Enrich Chicago, along with other Chicago Arts Organizations, are asking Mayor Lightfoot to protect funding and increase the City’s investment in the arts in historically underfunded communities of color. Enrich Chicago is a collaborative of over 40 Chicagoland arts and philanthropic organizations committed to ending racism and systematic oppression in the arts. As COVID-19 disproportionately impacts communities of color, Enrich Chicago works to ensure art organizations survive this challenging time, and thrive beyond the pandemic.
According to Enrich Chicago, communities of color receive 50 cents to every dollar white organizations receive through private philanthropic institutions. The Department of Cultural Affairs and Special Events (DCASE) also remains severely underfunded. Enrich Chicago believes that further cuts to the arts would be detrimental to these arts organizations whose programming, particularly in this pandemic, which have been virtual and free of charge.
Nina D. Sanchez, Director of Enrich Chicago, says, “There are structural issues that put us here. What are the changeable structures? We have to look at what an equitable funding landscape looks like with foundation partners and private philanthropy. We are one of the few cities of this size that doesn’t have a designated line item for the arts in this country.” Funding for the arts is entirely reliant on tax revenue that is shared with “leisure,” which includes travel and hospitality. “I’d like to see funding for the arts move beyond one revenue stream, Sanchez says. Funds need to be allocated and given to these arts organizations who have stepped up in many ways during this pandemic, from continuing to provide free virtual programming or those who have used their facilities as food pantries, drop-off centers, etc. We have to bring greater infrastructure to these organizations who have pivoted with this pandemic to meet their communities’ needs.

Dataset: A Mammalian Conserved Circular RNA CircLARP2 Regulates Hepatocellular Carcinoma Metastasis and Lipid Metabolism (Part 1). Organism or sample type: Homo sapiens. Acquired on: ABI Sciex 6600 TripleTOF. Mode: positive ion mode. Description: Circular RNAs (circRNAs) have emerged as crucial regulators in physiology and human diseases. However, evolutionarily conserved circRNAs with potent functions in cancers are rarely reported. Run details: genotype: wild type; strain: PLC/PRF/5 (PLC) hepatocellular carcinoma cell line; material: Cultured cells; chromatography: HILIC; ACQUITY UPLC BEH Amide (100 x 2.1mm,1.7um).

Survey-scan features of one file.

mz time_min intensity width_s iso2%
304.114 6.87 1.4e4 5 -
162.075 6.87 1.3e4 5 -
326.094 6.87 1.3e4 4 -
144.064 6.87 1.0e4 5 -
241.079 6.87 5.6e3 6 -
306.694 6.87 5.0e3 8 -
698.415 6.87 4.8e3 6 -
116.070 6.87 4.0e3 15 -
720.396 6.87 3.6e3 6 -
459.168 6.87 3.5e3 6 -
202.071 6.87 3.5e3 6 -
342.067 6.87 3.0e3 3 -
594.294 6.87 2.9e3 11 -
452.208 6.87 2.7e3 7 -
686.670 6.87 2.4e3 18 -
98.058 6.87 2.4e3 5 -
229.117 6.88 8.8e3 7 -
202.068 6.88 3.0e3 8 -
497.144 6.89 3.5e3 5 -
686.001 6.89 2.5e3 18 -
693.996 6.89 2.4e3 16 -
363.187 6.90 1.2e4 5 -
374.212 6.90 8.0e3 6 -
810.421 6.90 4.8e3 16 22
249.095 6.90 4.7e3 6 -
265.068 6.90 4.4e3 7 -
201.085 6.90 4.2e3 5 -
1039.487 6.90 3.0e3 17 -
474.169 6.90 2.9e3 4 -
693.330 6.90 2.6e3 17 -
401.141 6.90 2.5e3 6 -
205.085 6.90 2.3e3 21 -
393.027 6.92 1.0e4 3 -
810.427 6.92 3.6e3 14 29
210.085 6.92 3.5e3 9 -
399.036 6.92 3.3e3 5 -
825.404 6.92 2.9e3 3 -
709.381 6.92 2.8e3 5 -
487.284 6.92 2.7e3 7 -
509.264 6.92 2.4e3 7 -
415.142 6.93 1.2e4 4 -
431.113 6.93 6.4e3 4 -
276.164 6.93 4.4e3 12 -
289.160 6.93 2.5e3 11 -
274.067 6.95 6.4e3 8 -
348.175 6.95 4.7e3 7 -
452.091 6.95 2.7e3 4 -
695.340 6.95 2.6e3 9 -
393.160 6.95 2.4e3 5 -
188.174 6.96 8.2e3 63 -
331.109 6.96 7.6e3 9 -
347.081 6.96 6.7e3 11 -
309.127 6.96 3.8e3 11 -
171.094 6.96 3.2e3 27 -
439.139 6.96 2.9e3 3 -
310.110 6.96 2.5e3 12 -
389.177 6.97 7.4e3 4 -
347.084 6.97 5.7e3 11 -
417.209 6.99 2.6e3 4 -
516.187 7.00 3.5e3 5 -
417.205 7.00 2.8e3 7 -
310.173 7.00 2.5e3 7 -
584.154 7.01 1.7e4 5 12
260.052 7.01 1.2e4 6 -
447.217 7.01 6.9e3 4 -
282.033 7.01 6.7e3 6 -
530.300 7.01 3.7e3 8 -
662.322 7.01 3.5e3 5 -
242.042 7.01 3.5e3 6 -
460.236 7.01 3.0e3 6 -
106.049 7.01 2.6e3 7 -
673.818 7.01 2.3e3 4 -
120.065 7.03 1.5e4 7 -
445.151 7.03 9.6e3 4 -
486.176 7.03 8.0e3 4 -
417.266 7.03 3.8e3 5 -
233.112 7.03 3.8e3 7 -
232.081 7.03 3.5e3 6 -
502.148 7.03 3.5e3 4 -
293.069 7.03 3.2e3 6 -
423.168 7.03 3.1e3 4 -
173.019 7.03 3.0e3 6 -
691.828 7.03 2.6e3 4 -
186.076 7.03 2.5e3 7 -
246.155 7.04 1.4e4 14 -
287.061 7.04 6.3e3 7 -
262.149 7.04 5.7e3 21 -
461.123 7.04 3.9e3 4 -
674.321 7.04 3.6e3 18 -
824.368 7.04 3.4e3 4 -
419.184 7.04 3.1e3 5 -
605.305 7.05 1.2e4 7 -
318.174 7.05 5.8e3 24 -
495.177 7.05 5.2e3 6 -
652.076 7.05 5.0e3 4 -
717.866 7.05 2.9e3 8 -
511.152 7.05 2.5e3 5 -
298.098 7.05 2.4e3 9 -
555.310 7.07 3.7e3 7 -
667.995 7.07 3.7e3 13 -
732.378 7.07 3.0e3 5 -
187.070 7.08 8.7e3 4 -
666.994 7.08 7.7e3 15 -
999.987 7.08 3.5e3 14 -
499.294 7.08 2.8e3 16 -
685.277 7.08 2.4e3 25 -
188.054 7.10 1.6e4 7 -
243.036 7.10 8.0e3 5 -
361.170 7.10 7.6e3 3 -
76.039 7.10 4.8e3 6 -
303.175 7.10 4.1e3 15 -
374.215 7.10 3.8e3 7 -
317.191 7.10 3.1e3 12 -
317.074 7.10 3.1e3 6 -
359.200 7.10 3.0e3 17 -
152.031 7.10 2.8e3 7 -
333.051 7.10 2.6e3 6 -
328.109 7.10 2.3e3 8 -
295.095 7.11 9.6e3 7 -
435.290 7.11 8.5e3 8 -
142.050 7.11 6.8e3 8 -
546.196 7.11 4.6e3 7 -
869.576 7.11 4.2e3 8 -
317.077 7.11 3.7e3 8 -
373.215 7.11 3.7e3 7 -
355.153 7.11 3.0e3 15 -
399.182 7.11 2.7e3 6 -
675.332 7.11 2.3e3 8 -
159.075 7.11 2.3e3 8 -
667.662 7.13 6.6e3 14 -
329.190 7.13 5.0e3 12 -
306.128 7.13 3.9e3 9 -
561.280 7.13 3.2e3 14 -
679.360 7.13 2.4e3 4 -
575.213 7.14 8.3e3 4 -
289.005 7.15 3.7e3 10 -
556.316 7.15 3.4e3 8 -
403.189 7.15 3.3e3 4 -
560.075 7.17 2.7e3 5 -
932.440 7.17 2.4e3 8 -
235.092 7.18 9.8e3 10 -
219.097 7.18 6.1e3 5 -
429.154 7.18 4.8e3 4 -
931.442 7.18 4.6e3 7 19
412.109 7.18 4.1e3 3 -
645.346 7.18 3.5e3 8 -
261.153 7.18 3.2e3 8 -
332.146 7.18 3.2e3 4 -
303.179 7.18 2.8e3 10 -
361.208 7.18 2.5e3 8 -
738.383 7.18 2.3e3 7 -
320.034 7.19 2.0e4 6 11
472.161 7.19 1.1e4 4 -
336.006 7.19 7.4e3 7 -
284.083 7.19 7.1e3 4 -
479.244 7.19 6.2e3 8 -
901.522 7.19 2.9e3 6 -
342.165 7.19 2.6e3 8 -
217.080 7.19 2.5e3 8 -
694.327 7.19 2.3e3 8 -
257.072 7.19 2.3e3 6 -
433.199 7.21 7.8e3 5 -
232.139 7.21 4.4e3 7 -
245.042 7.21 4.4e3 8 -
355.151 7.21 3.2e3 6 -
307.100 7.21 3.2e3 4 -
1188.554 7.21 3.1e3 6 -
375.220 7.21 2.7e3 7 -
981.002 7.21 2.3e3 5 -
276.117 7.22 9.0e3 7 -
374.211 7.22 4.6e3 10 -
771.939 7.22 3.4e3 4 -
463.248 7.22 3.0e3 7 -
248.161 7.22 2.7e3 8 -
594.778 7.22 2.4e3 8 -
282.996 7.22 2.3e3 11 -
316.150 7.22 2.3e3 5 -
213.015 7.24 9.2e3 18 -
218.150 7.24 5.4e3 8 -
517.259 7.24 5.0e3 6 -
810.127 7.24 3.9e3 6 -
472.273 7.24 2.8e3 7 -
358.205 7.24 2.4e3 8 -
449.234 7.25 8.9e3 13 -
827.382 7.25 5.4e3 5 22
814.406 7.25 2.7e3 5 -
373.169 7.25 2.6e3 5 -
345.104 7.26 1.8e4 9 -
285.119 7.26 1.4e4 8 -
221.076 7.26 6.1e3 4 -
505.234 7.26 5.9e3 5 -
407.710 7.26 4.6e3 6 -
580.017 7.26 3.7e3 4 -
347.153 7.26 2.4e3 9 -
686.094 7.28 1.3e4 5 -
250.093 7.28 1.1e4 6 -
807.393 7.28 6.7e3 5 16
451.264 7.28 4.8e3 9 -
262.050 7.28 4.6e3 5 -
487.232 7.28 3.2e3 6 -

Arts organizations have provided dance, music, theatre, and visual art experiences to residents throughout the pandemic. “Art is Essential,” says Vershawn Ward, Artistic Director and CEO of Red Clay Dance Company. “If we are talking about humanity and the lived experience as we walk through the world, we cannot have that without art.” With a pandemic and social unrest, the conversations surrounding healing and understanding are at the forefront of individuals every day. Art has always been a bridge to promote awareness, healing, and education on many of the issues that are in the headlines today.
“These experiences are part of our humanity. My concern is that we don’t lose the value of understanding the need for art in our human experience. We have to value it like anything else; sports or STEM. Our artistic experience is part of our lived experience.”-Vershawn Ward-Red Clay Dance Company.
For more information on Enrich Chicago, please visit their website at www.enrichchi.org. Red Clay Dance Company is an Afro-contemporary dance company that offers dance education programming on the south side of Chicago. Learn more about them at www.redclaydance.com.
Danielle Sanders is a journalist and writer living in Chicago. Find her on social media @DanieSandersOfficial.